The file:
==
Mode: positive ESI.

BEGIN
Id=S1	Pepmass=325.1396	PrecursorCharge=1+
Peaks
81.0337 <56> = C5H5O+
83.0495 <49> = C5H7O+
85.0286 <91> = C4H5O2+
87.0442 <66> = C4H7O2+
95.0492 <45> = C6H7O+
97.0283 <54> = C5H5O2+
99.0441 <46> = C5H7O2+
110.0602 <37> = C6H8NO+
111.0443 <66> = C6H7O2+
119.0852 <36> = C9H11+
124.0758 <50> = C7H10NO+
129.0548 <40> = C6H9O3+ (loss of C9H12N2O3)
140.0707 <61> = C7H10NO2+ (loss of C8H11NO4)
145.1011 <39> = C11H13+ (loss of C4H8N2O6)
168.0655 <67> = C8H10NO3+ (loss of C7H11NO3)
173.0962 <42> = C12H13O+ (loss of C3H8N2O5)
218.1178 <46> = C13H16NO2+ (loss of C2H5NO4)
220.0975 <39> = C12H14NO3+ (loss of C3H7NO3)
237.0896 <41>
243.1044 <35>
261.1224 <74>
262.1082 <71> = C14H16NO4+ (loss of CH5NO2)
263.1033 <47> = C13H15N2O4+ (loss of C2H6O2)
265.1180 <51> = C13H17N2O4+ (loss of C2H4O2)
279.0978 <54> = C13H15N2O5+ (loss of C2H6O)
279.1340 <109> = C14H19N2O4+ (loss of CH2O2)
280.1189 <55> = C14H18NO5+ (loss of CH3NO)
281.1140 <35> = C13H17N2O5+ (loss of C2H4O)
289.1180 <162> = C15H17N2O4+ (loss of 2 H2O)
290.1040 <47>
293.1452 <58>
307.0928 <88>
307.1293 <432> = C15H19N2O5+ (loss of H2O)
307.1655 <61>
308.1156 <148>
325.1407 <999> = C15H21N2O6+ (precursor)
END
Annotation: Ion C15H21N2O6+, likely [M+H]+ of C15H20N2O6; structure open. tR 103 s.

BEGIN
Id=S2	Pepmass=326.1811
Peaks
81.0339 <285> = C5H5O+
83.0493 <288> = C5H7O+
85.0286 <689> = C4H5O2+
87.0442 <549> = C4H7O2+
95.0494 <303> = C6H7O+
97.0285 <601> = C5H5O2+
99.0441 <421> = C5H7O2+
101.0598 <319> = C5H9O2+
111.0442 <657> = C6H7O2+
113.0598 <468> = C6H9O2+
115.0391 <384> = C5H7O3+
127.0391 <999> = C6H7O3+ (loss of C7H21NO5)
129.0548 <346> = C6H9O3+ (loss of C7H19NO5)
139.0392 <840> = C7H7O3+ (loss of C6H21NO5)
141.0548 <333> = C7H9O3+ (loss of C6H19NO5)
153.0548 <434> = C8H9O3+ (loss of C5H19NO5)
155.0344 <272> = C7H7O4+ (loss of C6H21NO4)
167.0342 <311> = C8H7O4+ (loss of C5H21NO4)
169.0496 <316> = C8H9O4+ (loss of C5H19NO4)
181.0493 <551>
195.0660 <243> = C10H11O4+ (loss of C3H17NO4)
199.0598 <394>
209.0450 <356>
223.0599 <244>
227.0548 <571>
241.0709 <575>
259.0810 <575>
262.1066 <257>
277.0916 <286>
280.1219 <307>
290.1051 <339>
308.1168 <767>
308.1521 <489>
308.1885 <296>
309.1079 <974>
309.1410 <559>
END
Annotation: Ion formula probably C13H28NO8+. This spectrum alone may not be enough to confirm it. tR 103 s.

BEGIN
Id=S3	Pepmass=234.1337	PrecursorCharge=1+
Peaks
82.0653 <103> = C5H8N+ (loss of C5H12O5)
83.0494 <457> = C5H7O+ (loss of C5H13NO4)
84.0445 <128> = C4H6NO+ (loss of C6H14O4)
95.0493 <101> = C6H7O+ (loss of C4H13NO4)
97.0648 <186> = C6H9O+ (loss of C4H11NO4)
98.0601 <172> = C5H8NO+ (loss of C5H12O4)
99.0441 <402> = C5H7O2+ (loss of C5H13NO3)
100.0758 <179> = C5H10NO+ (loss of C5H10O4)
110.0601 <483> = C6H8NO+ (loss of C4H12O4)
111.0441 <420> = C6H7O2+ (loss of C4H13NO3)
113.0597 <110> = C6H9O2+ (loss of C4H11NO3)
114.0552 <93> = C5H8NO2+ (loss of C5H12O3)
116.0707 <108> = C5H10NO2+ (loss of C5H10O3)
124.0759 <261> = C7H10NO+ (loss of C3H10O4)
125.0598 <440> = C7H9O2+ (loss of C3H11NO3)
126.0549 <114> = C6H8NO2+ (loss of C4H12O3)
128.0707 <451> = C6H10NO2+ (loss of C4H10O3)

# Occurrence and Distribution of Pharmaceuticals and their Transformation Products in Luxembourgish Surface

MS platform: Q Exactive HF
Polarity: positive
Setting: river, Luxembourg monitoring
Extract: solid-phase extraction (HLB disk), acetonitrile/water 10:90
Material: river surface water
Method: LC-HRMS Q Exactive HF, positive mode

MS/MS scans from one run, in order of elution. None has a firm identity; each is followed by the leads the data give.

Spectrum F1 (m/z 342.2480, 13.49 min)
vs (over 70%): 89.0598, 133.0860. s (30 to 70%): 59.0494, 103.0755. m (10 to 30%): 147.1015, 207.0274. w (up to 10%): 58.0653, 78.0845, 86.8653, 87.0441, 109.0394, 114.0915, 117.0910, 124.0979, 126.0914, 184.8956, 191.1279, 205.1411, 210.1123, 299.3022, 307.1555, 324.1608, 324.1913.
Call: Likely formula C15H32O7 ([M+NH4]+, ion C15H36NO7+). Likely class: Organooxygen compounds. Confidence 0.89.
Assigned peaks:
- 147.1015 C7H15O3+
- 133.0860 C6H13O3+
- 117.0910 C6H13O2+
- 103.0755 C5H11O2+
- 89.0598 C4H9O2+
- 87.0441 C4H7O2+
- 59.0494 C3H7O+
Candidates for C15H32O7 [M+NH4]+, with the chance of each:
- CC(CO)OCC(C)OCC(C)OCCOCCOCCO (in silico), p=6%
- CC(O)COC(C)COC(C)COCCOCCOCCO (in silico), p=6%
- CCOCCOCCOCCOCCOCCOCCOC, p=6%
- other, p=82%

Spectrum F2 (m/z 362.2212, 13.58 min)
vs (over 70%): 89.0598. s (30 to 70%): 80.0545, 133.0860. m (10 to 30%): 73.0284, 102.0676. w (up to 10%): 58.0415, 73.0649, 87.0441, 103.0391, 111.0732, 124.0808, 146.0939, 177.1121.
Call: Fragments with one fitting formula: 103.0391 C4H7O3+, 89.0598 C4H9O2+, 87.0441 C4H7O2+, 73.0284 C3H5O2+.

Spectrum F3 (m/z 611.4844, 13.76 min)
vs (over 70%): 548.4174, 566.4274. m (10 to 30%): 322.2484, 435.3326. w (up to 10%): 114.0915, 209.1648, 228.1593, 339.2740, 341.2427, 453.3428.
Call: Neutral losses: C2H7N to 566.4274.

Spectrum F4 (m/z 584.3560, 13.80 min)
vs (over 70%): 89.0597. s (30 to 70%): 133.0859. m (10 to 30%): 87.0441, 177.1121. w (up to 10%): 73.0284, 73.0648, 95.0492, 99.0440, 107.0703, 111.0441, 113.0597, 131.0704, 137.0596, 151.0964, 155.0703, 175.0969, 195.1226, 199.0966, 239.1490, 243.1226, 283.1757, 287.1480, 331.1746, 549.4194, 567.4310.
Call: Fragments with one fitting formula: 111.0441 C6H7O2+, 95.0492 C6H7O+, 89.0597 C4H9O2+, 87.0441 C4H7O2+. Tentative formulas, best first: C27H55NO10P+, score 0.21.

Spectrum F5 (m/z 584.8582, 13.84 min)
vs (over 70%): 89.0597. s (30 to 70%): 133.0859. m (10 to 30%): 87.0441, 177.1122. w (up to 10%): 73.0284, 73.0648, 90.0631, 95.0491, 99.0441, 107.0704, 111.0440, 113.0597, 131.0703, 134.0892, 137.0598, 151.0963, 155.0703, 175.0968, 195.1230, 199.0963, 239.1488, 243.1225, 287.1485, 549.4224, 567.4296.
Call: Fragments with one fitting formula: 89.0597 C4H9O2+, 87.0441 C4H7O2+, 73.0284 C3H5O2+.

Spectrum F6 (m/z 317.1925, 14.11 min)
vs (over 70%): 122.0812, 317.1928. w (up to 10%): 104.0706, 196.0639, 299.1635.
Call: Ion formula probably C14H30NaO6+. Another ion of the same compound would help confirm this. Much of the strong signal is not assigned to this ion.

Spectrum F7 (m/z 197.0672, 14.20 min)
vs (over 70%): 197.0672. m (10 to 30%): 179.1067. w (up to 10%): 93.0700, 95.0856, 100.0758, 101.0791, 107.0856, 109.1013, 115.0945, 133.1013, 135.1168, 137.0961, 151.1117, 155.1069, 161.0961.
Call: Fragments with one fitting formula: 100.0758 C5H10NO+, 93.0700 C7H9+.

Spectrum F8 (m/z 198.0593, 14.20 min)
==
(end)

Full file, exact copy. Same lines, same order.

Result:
Mode: positive ESI.

BEGIN
Id=S1	Pepmass=325.1396	PrecursorCharge=1+
Peaks
81.0337 <56> = C5H5O+
83.0495 <49> = C5H7O+
85.0286 <91> = C4H5O2+
87.0442 <66> = C4H7O2+
95.0492 <45> = C6H7O+
97.0283 <54> = C5H5O2+
99.0441 <46> = C5H7O2+
110.0602 <37> = C6H8NO+
111.0443 <66> = C6H7O2+
119.0852 <36> = C9H11+
124.0758 <50> = C7H10NO+
129.0548 <40> = C6H9O3+ (loss of C9H12N2O3)
140.0707 <61> = C7H10NO2+ (loss of C8H11NO4)
145.1011 <39> = C11H13+ (loss of C4H8N2O6)
168.0655 <67> = C8H10NO3+ (loss of C7H11NO3)
173.0962 <42> = C12H13O+ (loss of C3H8N2O5)
218.1178 <46> = C13H16NO2+ (loss of C2H5NO4)
220.0975 <39> = C12H14NO3+ (loss of C3H7NO3)
237.0896 <41>
243.1044 <35>
261.1224 <74>
262.1082 <71> = C14H16NO4+ (loss of CH5NO2)
263.1033 <47> = C13H15N2O4+ (loss of C2H6O2)
265.1180 <51> = C13H17N2O4+ (loss of C2H4O2)
279.0978 <54> = C13H15N2O5+ (loss of C2H6O)
279.1340 <109> = C14H19N2O4+ (loss of CH2O2)
280.1189 <55> = C14H18NO5+ (loss of CH3NO)
281.1140 <35> = C13H17N2O5+ (loss of C2H4O)
289.1180 <162> = C15H17N2O4+ (loss of 2 H2O)
290.1040 <47>
293.1452 <58>
307.0928 <88>
307.1293 <432> = C15H19N2O5+ (loss of H2O)
307.1655 <61>
308.1156 <148>
325.1407 <999> = C15H21N2O6+ (precursor)
END
Annotation: Ion C15H21N2O6+, likely [M+H]+ of C15H20N2O6; structure open. tR 103 s.

BEGIN
Id=S2	Pepmass=326.1811
Peaks
81.0339 <285> = C5H5O+
83.0493 <288> = C5H7O+
85.0286 <689> = C4H5O2+
87.0442 <549> = C4H7O2+
95.0494 <303> = C6H7O+
97.0285 <601> = C5H5O2+
99.0441 <421> = C5H7O2+
101.0598 <319> = C5H9O2+
111.0442 <657> = C6H7O2+
113.0598 <468> = C6H9O2+
115.0391 <384> = C5H7O3+
127.0391 <999> = C6H7O3+ (loss of C7H21NO5)
129.0548 <346> = C6H9O3+ (loss of C7H19NO5)
139.0392 <840> = C7H7O3+ (loss of C6H21NO5)
141.0548 <333> = C7H9O3+ (loss of C6H19NO5)
153.0548 <434> = C8H9O3+ (loss of C5H19NO5)
155.0344 <272> = C7H7O4+ (loss of C6H21NO4)
167.0342 <311> = C8H7O4+ (loss of C5H21NO4)
169.0496 <316> = C8H9O4+ (loss of C5H19NO4)
181.0493 <551>
195.0660 <243> = C10H11O4+ (loss of C3H17NO4)
199.0598 <394>
209.0450 <356>
223.0599 <244>
227.0548 <571>
241.0709 <575>
259.0810 <575>
262.1066 <257>
277.0916 <286>
280.1219 <307>
290.1051 <339>
308.1168 <767>
308.1521 <489>
308.1885 <296>
309.1079 <974>
309.1410 <559>
END
Annotation: Ion formula probably C13H28NO8+. This spectrum alone may not be enough to confirm it. tR 103 s.

BEGIN
Id=S3	Pepmass=234.1337	PrecursorCharge=1+
Peaks
82.0653 <103> = C5H8N+ (loss of C5H12O5)
83.0494 <457> = C5H7O+ (loss of C5H13NO4)
84.0445 <128> = C4H6NO+ (loss of C6H14O4)
95.0493 <101> = C6H7O+ (loss of C4H13NO4)
97.0648 <186> = C6H9O+ (loss of C4H11NO4)
98.0601 <172> = C5H8NO+ (loss of C5H12O4)
99.0441 <402> = C5H7O2+ (loss of C5H13NO3)
100.0758 <179> = C5H10NO+ (loss of C5H10O4)
110.0601 <483> = C6H8NO+ (loss of C4H12O4)
111.0441 <420> = C6H7O2+ (loss of C4H13NO3)
113.0597 <110> = C6H9O2+ (loss of C4H11NO3)
114.0552 <93> = C5H8NO2+ (loss of C5H12O3)
116.0707 <108> = C5H10NO2+ (loss of C5H10O3)
124.0759 <261> = C7H10NO+ (loss of C3H10O4)
125.0598 <440> = C7H9O2+ (loss of C3H11NO3)
126.0549 <114> = C6H8NO2+ (loss of C4H12O3)
128.0707 <451> = C6H10NO2+ (loss of C4H10O3)

# Occurrence and Distribution of Pharmaceuticals and their Transformation Products in Luxembourgish Surface

MS platform: Q Exactive HF
Polarity: positive
Setting: river, Luxembourg monitoring
Extract: solid-phase extraction (HLB disk), acetonitrile/water 10:90
Material: river surface water
Method: LC-HRMS Q Exactive HF, positive mode

MS/MS scans from one run, in order of elution. None has a firm identity; each is followed by the leads the data give.

Spectrum F1 (m/z 342.2480, 13.49 min)
vs (over 70%): 89.0598, 133.0860. s (30 to 70%): 59.0494, 103.0755. m (10 to 30%): 147.1015, 207.0274. w (up to 10%): 58.0653, 78.0845, 86.8653, 87.0441, 109.0394, 114.0915, 117.0910, 124.0979, 126.0914, 184.8956, 191.1279, 205.1411, 210.1123, 299.3022, 307.1555, 324.1608, 324.1913.
Call: Likely formula C15H32O7 ([M+NH4]+, ion C15H36NO7+). Likely class: Organooxygen compounds. Confidence 0.89.
Assigned peaks:
- 147.1015 C7H15O3+
- 133.0860 C6H13O3+
- 117.0910 C6H13O2+
- 103.0755 C5H11O2+
- 89.0598 C4H9O2+
- 87.0441 C4H7O2+
- 59.0494 C3H7O+
Candidates for C15H32O7 [M+NH4]+, with the chance of each:
- CC(CO)OCC(C)OCC(C)OCCOCCOCCO (in silico), p=6%
- CC(O)COC(C)COC(C)COCCOCCOCCO (in silico), p=6%
- CCOCCOCCOCCOCCOCCOCCOC, p=6%
- other, p=82%

Spectrum F2 (m/z 362.2212, 13.58 min)
vs (over 70%): 89.0598. s (30 to 70%): 80.0545, 133.0860. m (10 to 30%): 73.0284, 102.0676. w (up to 10%): 58.0415, 73.0649, 87.0441, 103.0391, 111.0732, 124.0808, 146.0939, 177.1121.
Call: Fragments with one fitting formula: 103.0391 C4H7O3+, 89.0598 C4H9O2+, 87.0441 C4H7O2+, 73.0284 C3H5O2+.

Spectrum F3 (m/z 611.4844, 13.76 min)
vs (over 70%): 548.4174, 566.4274. m (10 to 30%): 322.2484, 435.3326. w (up to 10%): 114.0915, 209.1648, 228.1593, 339.2740, 341.2427, 453.3428.
Call: Neutral losses: C2H7N to 566.4274.

Spectrum F4 (m/z 584.3560, 13.80 min)
vs (over 70%): 89.0597. s (30 to 70%): 133.0859. m (10 to 30%): 87.0441, 177.1121. w (up to 10%): 73.0284, 73.0648, 95.0492, 99.0440, 107.0703, 111.0441, 113.0597, 131.0704, 137.0596, 151.0964, 155.0703, 175.0969, 195.1226, 199.0966, 239.1490, 243.1226, 283.1757, 287.1480, 331.1746, 549.4194, 567.4310.
Call: Fragments with one fitting formula: 111.0441 C6H7O2+, 95.0492 C6H7O+, 89.0597 C4H9O2+, 87.0441 C4H7O2+. Tentative formulas, best first: C27H55NO10P+, score 0.21.

Spectrum F5 (m/z 584.8582, 13.84 min)
vs (over 70%): 89.0597. s (30 to 70%): 133.0859. m (10 to 30%): 87.0441, 177.1122. w (up to 10%): 73.0284, 73.0648, 90.0631, 95.0491, 99.0441, 107.0704, 111.0440, 113.0597, 131.0703, 134.0892, 137.0598, 151.0963, 155.0703, 175.0968, 195.1230, 199.0963, 239.1488, 243.1225, 287.1485, 549.4224, 567.4296.
Call: Fragments with one fitting formula: 89.0597 C4H9O2+, 87.0441 C4H7O2+, 73.0284 C3H5O2+.

Spectrum F6 (m/z 317.1925, 14.11 min)
vs (over 70%): 122.0812, 317.1928. w (up to 10%): 104.0706, 196.0639, 299.1635.
Call: Ion formula probably C14H30NaO6+. Another ion of the same compound would help confirm this. Much of the strong signal is not assigned to this ion.

Spectrum F7 (m/z 197.0672, 14.20 min)
vs (over 70%): 197.0672. m (10 to 30%): 179.1067. w (up to 10%): 93.0700, 95.0856, 100.0758, 101.0791, 107.0856, 109.1013, 115.0945, 133.1013, 135.1168, 137.0961, 151.1117, 155.1069, 161.0961.
Call: Fragments with one fitting formula: 100.0758 C5H10NO+, 93.0700 C7H9+.

Spectrum F8 (m/z 198.0593, 14.20 min)